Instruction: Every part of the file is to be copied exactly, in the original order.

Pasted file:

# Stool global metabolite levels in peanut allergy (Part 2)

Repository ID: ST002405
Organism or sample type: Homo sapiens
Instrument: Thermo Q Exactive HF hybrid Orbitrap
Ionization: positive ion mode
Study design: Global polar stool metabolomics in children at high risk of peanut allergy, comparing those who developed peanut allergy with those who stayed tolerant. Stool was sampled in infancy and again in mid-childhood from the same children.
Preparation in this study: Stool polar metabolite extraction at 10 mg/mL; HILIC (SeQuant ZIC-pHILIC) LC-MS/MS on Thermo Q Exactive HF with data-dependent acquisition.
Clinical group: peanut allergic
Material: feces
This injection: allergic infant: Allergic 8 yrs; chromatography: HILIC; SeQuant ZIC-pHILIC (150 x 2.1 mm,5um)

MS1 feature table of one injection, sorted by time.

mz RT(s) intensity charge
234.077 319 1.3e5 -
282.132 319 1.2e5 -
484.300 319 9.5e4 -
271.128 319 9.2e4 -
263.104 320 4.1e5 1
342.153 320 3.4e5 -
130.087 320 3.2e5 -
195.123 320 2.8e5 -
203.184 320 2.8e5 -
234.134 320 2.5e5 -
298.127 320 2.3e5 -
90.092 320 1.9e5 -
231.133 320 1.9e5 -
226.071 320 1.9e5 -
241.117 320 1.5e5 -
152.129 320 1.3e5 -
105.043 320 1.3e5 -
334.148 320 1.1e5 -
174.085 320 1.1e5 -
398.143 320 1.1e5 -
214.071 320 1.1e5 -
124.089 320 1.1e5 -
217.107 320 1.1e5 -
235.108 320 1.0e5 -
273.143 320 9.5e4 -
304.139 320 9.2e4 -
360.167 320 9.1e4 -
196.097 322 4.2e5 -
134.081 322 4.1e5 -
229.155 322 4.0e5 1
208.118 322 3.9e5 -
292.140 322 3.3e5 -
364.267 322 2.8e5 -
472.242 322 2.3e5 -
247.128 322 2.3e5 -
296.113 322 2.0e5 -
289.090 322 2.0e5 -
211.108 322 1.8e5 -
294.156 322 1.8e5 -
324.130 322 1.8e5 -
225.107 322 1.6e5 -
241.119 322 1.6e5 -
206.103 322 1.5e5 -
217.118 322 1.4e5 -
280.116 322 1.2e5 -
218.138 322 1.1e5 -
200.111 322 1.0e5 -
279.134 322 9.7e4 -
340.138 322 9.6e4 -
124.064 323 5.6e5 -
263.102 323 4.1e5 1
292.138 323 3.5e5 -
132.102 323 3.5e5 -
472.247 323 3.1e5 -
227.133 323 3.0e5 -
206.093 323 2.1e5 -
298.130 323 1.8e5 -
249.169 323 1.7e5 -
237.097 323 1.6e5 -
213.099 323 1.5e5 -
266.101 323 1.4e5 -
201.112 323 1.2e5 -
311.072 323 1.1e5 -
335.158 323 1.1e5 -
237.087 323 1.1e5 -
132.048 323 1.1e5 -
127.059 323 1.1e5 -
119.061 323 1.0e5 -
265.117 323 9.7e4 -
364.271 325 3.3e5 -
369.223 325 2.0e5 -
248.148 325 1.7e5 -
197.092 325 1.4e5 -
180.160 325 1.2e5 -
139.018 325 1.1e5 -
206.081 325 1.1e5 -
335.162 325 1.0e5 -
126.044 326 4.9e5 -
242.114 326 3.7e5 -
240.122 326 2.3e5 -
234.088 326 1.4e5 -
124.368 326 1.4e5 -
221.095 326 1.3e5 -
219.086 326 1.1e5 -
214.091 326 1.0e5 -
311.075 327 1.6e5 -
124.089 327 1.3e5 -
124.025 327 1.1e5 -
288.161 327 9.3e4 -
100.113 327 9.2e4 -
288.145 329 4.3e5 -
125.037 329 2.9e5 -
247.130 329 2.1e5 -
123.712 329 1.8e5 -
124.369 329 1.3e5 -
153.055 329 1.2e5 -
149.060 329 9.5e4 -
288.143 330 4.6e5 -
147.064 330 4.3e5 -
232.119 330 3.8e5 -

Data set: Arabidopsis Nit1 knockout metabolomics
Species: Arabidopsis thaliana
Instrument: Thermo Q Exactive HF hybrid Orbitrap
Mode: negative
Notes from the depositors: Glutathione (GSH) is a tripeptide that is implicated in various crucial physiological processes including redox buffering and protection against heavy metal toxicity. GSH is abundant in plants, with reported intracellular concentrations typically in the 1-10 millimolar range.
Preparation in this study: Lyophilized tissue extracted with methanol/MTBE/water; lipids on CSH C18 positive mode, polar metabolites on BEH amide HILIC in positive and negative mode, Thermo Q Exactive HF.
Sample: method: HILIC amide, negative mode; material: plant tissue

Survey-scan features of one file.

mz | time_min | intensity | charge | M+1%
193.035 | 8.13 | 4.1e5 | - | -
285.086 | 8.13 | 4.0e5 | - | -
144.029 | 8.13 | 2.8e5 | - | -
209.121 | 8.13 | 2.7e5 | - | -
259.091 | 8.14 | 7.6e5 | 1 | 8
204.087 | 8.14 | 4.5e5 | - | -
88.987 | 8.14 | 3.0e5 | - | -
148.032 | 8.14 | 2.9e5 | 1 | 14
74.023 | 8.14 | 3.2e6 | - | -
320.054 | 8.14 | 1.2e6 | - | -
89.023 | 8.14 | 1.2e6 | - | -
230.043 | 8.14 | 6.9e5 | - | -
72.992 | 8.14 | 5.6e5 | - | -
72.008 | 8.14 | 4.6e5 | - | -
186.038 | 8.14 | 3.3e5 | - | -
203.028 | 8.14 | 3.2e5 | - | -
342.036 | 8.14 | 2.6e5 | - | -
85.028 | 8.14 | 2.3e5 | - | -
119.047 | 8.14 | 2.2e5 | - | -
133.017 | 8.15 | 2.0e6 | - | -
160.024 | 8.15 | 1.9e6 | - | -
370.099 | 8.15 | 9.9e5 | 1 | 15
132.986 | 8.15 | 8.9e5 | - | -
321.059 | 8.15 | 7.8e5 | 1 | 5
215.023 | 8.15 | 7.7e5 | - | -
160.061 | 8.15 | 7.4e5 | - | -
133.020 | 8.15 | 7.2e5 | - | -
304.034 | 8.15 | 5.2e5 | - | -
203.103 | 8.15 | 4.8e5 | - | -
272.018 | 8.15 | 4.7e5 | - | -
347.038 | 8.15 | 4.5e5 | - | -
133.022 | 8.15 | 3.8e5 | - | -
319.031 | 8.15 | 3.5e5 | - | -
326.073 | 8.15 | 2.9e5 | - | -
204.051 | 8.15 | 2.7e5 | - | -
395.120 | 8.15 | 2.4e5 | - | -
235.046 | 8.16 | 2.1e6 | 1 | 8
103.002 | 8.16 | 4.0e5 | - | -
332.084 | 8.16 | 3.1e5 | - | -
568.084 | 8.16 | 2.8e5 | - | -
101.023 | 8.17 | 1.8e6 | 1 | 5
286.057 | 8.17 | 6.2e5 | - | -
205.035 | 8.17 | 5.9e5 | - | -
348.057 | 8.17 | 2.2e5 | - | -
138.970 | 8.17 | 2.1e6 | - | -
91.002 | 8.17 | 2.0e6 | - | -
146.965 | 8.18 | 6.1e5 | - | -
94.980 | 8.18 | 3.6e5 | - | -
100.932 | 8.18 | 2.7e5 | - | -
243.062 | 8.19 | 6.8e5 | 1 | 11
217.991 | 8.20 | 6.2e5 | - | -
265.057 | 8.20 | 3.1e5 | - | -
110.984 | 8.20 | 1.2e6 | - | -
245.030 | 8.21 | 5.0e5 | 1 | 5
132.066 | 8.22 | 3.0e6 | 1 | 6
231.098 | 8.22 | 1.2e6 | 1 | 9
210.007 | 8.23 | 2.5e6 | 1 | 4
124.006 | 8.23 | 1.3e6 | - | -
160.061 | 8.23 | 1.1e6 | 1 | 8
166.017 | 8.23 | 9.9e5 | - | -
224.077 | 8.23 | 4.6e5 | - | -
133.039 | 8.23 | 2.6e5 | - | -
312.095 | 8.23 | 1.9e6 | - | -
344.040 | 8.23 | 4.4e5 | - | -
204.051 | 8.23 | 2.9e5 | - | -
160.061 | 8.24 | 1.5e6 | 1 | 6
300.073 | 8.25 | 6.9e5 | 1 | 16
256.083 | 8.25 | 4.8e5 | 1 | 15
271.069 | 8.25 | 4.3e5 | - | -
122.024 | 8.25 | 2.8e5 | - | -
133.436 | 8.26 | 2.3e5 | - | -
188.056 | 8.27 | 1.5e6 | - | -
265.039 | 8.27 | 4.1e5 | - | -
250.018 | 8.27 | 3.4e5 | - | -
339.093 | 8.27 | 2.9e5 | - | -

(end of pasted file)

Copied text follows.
# Stool global metabolite levels in peanut allergy (Part 2)

Repository ID: ST002405
Organism or sample type: Homo sapiens
Instrument: Thermo Q Exactive HF hybrid Orbitrap
Ionization: positive ion mode
Study design: Global polar stool metabolomics in children at high risk of peanut allergy, comparing those who developed peanut allergy with those who stayed tolerant. Stool was sampled in infancy and again in mid-childhood from the same children.
Preparation in this study: Stool polar metabolite extraction at 10 mg/mL; HILIC (SeQuant ZIC-pHILIC) LC-MS/MS on Thermo Q Exactive HF with data-dependent acquisition.
Clinical group: peanut allergic
Material: feces
This injection: allergic infant: Allergic 8 yrs; chromatography: HILIC; SeQuant ZIC-pHILIC (150 x 2.1 mm,5um)

MS1 feature table of one injection, sorted by time.

mz RT(s) intensity charge
234.077 319 1.3e5 -
282.132 319 1.2e5 -
484.300 319 9.5e4 -
271.128 319 9.2e4 -
263.104 320 4.1e5 1
342.153 320 3.4e5 -
130.087 320 3.2e5 -
195.123 320 2.8e5 -
203.184 320 2.8e5 -
234.134 320 2.5e5 -
298.127 320 2.3e5 -
90.092 320 1.9e5 -
231.133 320 1.9e5 -
226.071 320 1.9e5 -
241.117 320 1.5e5 -
152.129 320 1.3e5 -
105.043 320 1.3e5 -
334.148 320 1.1e5 -
174.085 320 1.1e5 -
398.143 320 1.1e5 -
214.071 320 1.1e5 -
124.089 320 1.1e5 -
217.107 320 1.1e5 -
235.108 320 1.0e5 -
273.143 320 9.5e4 -
304.139 320 9.2e4 -
360.167 320 9.1e4 -
196.097 322 4.2e5 -
134.081 322 4.1e5 -
229.155 322 4.0e5 1
208.118 322 3.9e5 -
292.140 322 3.3e5 -
364.267 322 2.8e5 -
472.242 322 2.3e5 -
247.128 322 2.3e5 -
296.113 322 2.0e5 -
289.090 322 2.0e5 -
211.108 322 1.8e5 -
294.156 322 1.8e5 -
324.130 322 1.8e5 -
225.107 322 1.6e5 -
241.119 322 1.6e5 -
206.103 322 1.5e5 -
217.118 322 1.4e5 -
280.116 322 1.2e5 -
218.138 322 1.1e5 -
200.111 322 1.0e5 -
279.134 322 9.7e4 -
340.138 322 9.6e4 -
124.064 323 5.6e5 -
263.102 323 4.1e5 1
292.138 323 3.5e5 -
132.102 323 3.5e5 -
472.247 323 3.1e5 -
227.133 323 3.0e5 -
206.093 323 2.1e5 -
298.130 323 1.8e5 -
249.169 323 1.7e5 -
237.097 323 1.6e5 -
213.099 323 1.5e5 -
266.101 323 1.4e5 -
201.112 323 1.2e5 -
311.072 323 1.1e5 -
335.158 323 1.1e5 -
237.087 323 1.1e5 -
132.048 323 1.1e5 -
127.059 323 1.1e5 -
119.061 323 1.0e5 -
265.117 323 9.7e4 -
364.271 325 3.3e5 -
369.223 325 2.0e5 -
248.148 325 1.7e5 -
197.092 325 1.4e5 -
180.160 325 1.2e5 -
139.018 325 1.1e5 -
206.081 325 1.1e5 -
335.162 325 1.0e5 -
126.044 326 4.9e5 -
242.114 326 3.7e5 -
240.122 326 2.3e5 -
234.088 326 1.4e5 -
124.368 326 1.4e5 -
221.095 326 1.3e5 -
219.086 326 1.1e5 -
214.091 326 1.0e5 -
311.075 327 1.6e5 -
124.089 327 1.3e5 -
124.025 327 1.1e5 -
288.161 327 9.3e4 -
100.113 327 9.2e4 -
288.145 329 4.3e5 -
125.037 329 2.9e5 -
247.130 329 2.1e5 -
123.712 329 1.8e5 -
124.369 329 1.3e5 -
153.055 329 1.2e5 -
149.060 329 9.5e4 -
288.143 330 4.6e5 -
147.064 330 4.3e5 -
232.119 330 3.8e5 -

Data set: Arabidopsis Nit1 knockout metabolomics
Species: Arabidopsis thaliana
Instrument: Thermo Q Exactive HF hybrid Orbitrap
Mode: negative
Notes from the depositors: Glutathione (GSH) is a tripeptide that is implicated in various crucial physiological processes including redox buffering and protection against heavy metal toxicity. GSH is abundant in plants, with reported intracellular concentrations typically in the 1-10 millimolar range.
Preparation in this study: Lyophilized tissue extracted with methanol/MTBE/water; lipids on CSH C18 positive mode, polar metabolites on BEH amide HILIC in positive and negative mode, Thermo Q Exactive HF.
Sample: method: HILIC amide, negative mode; material: plant tissue

Survey-scan features of one file.

mz | time_min | intensity | charge | M+1%
193.035 | 8.13 | 4.1e5 | - | -
285.086 | 8.13 | 4.0e5 | - | -
144.029 | 8.13 | 2.8e5 | - | -
209.121 | 8.13 | 2.7e5 | - | -
259.091 | 8.14 | 7.6e5 | 1 | 8
204.087 | 8.14 | 4.5e5 | - | -
88.987 | 8.14 | 3.0e5 | - | -
148.032 | 8.14 | 2.9e5 | 1 | 14
74.023 | 8.14 | 3.2e6 | - | -
320.054 | 8.14 | 1.2e6 | - | -
89.023 | 8.14 | 1.2e6 | - | -
230.043 | 8.14 | 6.9e5 | - | -
72.992 | 8.14 | 5.6e5 | - | -
72.008 | 8.14 | 4.6e5 | - | -
186.038 | 8.14 | 3.3e5 | - | -
203.028 | 8.14 | 3.2e5 | - | -
342.036 | 8.14 | 2.6e5 | - | -
85.028 | 8.14 | 2.3e5 | - | -
119.047 | 8.14 | 2.2e5 | - | -
133.017 | 8.15 | 2.0e6 | - | -
160.024 | 8.15 | 1.9e6 | - | -
370.099 | 8.15 | 9.9e5 | 1 | 15
132.986 | 8.15 | 8.9e5 | - | -
321.059 | 8.15 | 7.8e5 | 1 | 5
215.023 | 8.15 | 7.7e5 | - | -
160.061 | 8.15 | 7.4e5 | - | -
133.020 | 8.15 | 7.2e5 | - | -
304.034 | 8.15 | 5.2e5 | - | -
203.103 | 8.15 | 4.8e5 | - | -
272.018 | 8.15 | 4.7e5 | - | -
347.038 | 8.15 | 4.5e5 | - | -
133.022 | 8.15 | 3.8e5 | - | -
319.031 | 8.15 | 3.5e5 | - | -
326.073 | 8.15 | 2.9e5 | - | -
204.051 | 8.15 | 2.7e5 | - | -
395.120 | 8.15 | 2.4e5 | - | -
235.046 | 8.16 | 2.1e6 | 1 | 8
103.002 | 8.16 | 4.0e5 | - | -
332.084 | 8.16 | 3.1e5 | - | -
568.084 | 8.16 | 2.8e5 | - | -
101.023 | 8.17 | 1.8e6 | 1 | 5
286.057 | 8.17 | 6.2e5 | - | -
205.035 | 8.17 | 5.9e5 | - | -
348.057 | 8.17 | 2.2e5 | - | -
138.970 | 8.17 | 2.1e6 | - | -
91.002 | 8.17 | 2.0e6 | - | -
146.965 | 8.18 | 6.1e5 | - | -
94.980 | 8.18 | 3.6e5 | - | -
100.932 | 8.18 | 2.7e5 | - | -
243.062 | 8.19 | 6.8e5 | 1 | 11
217.991 | 8.20 | 6.2e5 | - | -
265.057 | 8.20 | 3.1e5 | - | -
110.984 | 8.20 | 1.2e6 | - | -
245.030 | 8.21 | 5.0e5 | 1 | 5
132.066 | 8.22 | 3.0e6 | 1 | 6
231.098 | 8.22 | 1.2e6 | 1 | 9
210.007 | 8.23 | 2.5e6 | 1 | 4
124.006 | 8.23 | 1.3e6 | - | -
160.061 | 8.23 | 1.1e6 | 1 | 8
166.017 | 8.23 | 9.9e5 | - | -
224.077 | 8.23 | 4.6e5 | - | -
133.039 | 8.23 | 2.6e5 | - | -
312.095 | 8.23 | 1.9e6 | - | -
344.040 | 8.23 | 4.4e5 | - | -
204.051 | 8.23 | 2.9e5 | - | -
160.061 | 8.24 | 1.5e6 | 1 | 6
300.073 | 8.25 | 6.9e5 | 1 | 16
256.083 | 8.25 | 4.8e5 | 1 | 15
271.069 | 8.25 | 4.3e5 | - | -
122.024 | 8.25 | 2.8e5 | - | -
133.436 | 8.26 | 2.3e5 | - | -
188.056 | 8.27 | 1.5e6 | - | -
265.039 | 8.27 | 4.1e5 | - | -
250.018 | 8.27 | 3.4e5 | - | -
339.093 | 8.27 | 2.9e5 | - | -